We can be heroes: meet Joe Murphy
|It’s not all work and no play: Joe Murphy and fellow seminarians from Holy Spirit Seminary take on seminarians from the Neocatechumenal Way in a soccer friendly. Photo: Alphonsus Fok. |
Originally published in Catholic Outlook April 2015
By Elizabeth Scully
Joe Murphy, 23, is a key player in the Holy Spirit Seminary soccer team. Yet Joe doesn’t list the likes of Tim Cahill or Tomi Juric among his heroes.
The Sydney University graduate has had plenty of opportunity to reflect on heroism. As a Classics scholar, Joe enjoyed his studies of Greek and Latin. But his heroes aren’t Olympians or gladiators.
Raising their growing family in Queensland in the 1990s, Joe’s parents liked to play their kids cassette tapes of reflections by Fr Robert J Fox, a cult figure for many Catholics in the US.
The extraordinary lives of priests were a key theme of these recordings. It was then that young Joe really started to think about heroism.
“It made me think, wow! Being a priest is really something. It’s a really manly, heroic thing to do. I think that was the foundation of my perception of a priest as a young boy,” Joe said.
As Joe speaks about hearing powerful stories of priests braving gunfire to promote peace, administering the anointing of the sick to dying soldiers on battlefields, and martyrdom, a real enthusiasm is in evidence.
Yet as a grown man, Joe’s more fully formed response to these remarkable actions is firmly grounded in an appreciation of the imitation of Christ through the priesthood.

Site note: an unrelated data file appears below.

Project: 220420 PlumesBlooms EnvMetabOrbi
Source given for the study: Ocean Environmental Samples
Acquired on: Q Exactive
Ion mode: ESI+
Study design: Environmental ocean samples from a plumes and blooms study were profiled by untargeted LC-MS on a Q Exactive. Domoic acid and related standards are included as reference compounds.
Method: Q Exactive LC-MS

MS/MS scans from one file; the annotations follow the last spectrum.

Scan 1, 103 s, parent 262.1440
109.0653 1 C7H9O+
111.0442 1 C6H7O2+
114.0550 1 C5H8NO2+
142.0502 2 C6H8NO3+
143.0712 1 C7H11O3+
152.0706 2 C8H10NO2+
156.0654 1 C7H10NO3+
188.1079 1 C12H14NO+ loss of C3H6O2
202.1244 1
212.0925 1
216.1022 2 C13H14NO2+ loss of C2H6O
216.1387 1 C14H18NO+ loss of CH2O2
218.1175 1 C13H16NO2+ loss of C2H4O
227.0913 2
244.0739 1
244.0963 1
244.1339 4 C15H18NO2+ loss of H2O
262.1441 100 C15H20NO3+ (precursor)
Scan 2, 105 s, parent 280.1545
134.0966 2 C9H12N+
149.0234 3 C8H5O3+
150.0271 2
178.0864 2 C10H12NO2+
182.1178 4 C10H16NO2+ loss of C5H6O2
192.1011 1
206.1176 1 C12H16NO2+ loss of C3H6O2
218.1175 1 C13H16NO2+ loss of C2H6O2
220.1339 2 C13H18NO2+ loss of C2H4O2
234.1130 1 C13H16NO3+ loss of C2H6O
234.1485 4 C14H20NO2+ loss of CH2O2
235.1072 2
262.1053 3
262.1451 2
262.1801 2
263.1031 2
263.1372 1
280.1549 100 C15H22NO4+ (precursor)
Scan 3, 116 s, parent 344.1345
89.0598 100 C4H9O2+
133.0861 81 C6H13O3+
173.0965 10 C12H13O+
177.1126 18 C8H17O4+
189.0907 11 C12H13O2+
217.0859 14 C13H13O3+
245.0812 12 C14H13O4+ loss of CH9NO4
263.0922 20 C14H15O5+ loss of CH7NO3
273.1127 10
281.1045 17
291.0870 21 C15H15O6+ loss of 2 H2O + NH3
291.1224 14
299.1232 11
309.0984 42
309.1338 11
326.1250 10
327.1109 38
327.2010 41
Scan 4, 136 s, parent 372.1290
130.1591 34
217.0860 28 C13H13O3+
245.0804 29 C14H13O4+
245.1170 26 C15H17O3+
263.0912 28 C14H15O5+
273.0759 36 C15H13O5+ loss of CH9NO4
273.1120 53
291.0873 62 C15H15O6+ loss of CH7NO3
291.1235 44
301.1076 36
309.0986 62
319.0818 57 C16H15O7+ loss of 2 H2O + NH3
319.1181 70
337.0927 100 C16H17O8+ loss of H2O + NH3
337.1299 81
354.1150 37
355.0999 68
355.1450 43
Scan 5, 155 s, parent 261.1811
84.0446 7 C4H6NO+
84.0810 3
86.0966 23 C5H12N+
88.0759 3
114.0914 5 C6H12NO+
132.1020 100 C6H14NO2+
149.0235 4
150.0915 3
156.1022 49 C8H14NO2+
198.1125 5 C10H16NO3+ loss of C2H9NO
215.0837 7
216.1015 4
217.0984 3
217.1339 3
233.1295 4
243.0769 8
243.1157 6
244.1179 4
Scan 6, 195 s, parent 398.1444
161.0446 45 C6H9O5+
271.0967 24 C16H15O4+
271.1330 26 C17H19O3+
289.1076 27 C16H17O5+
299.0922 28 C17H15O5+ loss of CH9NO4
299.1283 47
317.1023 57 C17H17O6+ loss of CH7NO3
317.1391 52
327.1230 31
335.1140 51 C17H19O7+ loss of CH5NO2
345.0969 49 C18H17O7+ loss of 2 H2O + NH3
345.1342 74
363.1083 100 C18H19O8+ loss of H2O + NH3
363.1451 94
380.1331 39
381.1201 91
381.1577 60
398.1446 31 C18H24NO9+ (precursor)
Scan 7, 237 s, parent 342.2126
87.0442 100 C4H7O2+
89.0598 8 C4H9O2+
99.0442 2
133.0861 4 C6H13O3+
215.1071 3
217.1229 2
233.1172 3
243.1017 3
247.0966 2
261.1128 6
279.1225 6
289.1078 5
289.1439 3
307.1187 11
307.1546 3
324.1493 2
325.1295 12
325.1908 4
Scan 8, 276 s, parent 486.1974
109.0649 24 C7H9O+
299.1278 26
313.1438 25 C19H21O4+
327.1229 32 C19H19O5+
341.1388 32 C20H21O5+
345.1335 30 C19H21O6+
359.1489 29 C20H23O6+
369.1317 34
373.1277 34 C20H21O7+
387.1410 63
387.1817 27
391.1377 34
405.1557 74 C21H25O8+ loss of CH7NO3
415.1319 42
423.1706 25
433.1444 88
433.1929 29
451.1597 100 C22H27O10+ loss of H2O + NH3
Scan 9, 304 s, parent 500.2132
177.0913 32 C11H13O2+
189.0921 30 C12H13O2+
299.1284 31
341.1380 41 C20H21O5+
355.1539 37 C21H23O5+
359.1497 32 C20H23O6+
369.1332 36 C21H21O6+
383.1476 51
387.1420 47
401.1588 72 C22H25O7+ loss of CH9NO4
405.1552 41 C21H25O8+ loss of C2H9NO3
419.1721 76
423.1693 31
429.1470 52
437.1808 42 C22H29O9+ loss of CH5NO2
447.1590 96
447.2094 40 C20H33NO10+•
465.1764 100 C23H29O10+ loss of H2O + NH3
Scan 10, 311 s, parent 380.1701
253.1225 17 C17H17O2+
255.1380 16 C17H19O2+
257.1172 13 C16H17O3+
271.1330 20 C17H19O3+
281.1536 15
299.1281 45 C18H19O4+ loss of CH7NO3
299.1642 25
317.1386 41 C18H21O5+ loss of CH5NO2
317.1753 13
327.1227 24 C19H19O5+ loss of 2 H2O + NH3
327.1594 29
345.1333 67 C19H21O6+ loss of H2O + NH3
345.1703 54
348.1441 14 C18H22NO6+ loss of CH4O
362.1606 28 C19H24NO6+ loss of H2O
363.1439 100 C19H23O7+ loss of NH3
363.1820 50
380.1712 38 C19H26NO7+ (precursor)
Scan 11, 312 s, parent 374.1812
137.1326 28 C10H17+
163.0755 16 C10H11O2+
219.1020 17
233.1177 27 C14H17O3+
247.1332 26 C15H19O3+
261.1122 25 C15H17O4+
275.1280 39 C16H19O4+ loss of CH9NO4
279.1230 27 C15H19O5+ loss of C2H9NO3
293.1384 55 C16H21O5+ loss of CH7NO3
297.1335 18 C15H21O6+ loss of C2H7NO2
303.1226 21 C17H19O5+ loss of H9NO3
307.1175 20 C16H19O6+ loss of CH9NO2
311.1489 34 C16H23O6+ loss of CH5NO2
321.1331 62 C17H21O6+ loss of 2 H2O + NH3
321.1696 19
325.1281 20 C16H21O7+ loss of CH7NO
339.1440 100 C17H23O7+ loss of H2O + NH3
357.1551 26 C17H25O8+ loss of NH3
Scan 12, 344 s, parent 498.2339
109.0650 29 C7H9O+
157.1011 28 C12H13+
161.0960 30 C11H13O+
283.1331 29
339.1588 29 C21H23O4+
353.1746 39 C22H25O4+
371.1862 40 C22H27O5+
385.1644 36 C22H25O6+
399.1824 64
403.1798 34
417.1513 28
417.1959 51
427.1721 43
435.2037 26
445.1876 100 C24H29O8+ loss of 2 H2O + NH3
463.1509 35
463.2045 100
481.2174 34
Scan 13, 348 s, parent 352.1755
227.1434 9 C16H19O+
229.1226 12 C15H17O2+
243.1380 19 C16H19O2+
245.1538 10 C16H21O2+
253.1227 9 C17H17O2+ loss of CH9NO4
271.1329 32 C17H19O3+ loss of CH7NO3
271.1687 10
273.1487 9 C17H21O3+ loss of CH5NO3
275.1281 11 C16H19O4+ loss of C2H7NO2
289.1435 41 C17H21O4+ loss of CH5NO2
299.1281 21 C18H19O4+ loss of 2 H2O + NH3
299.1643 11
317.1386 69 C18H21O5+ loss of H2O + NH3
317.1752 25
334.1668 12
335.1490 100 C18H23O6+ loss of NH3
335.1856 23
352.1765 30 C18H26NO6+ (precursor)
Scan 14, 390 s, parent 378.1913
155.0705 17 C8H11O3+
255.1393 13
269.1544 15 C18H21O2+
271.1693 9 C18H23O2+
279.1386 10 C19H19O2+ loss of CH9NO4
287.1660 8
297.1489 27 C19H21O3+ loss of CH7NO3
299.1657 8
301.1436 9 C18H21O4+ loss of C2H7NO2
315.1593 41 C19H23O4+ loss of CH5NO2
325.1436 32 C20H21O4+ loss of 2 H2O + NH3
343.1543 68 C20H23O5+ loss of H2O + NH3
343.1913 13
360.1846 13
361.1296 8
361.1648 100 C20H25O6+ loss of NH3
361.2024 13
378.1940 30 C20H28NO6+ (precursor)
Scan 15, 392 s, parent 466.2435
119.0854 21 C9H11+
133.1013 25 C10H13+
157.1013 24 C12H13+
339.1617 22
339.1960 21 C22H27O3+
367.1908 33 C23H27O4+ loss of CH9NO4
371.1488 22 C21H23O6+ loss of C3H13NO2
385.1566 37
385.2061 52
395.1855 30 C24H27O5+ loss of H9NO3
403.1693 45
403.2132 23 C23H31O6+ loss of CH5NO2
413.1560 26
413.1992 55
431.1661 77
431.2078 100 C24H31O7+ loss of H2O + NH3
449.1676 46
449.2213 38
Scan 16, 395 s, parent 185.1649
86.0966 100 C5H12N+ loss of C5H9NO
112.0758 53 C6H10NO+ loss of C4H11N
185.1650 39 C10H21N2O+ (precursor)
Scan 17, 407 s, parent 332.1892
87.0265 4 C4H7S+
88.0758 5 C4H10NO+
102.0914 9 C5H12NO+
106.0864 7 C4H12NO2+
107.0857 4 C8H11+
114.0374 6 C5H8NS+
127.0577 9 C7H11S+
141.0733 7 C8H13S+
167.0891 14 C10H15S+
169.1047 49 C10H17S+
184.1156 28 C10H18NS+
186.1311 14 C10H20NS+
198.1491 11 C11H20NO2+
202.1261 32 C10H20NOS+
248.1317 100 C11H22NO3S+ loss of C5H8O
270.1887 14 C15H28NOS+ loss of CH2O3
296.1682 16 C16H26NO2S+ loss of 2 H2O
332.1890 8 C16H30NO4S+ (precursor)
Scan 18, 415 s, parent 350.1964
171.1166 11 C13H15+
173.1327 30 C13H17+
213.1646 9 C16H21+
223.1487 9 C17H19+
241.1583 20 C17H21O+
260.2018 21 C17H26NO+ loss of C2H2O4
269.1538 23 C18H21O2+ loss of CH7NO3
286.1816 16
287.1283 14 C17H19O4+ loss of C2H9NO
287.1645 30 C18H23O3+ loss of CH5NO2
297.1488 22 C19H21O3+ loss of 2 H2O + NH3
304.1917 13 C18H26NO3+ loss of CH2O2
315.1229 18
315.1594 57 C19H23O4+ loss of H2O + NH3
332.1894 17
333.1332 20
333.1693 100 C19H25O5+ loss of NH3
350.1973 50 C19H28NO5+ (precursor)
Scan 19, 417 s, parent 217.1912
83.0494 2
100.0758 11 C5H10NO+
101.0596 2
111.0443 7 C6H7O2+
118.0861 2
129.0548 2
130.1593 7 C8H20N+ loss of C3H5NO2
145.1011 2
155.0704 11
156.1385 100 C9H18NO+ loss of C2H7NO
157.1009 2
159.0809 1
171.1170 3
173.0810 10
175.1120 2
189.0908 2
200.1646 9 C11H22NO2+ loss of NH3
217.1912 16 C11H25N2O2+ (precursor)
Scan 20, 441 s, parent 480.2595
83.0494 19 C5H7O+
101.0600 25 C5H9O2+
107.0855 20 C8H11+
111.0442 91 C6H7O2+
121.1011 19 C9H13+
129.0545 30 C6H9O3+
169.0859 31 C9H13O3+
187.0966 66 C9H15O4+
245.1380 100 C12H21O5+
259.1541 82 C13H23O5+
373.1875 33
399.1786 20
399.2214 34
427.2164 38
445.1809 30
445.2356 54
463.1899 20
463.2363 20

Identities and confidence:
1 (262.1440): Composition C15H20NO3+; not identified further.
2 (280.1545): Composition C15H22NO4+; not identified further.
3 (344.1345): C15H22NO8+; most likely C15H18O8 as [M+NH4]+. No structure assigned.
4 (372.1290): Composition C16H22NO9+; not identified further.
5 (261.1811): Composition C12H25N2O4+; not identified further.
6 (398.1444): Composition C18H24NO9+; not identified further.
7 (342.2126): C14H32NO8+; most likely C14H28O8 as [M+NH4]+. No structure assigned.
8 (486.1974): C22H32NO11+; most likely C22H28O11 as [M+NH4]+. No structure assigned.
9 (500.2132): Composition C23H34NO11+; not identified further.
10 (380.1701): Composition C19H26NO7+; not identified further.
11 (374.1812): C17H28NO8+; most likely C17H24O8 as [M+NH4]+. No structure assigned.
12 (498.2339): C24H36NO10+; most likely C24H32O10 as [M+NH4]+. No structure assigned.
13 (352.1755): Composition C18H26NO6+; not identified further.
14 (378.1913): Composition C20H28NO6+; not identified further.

“The sense of selflessness and self-sacrifice, no matter what the cost, is something that really appealed to me. It’s very counter-cultural.”
Joe is a thoughtful young man who values education and speaks highly of the moral instruction he received at high school at Redfield College in Dural.
He is currently doing a pastoral placement at St Oliver Plunkett’s Primary in Harris Park Parish. “It’s a small school but it’s a good one. They’ve got a very good culture there,” Joe said.
In reflecting on advice to others discerning a vocation, Joe quotes St Padre Pio’s famous adage: “Pray, hope and don’t worry.” Yet there’s something both wistful and moving in the way he speaks about giving up the desire for a family and marriage. It’s a very human insight into the self-sacrifice at the centre of Joe’s vocation.
“Whatever path you pursue in life, it’s having hope that God is going to lead you along the path that will make you happiest and that will serve Him in the best way that you possibly can,” Joe said. It’s not difficult to detect a quiet heroism in that courage.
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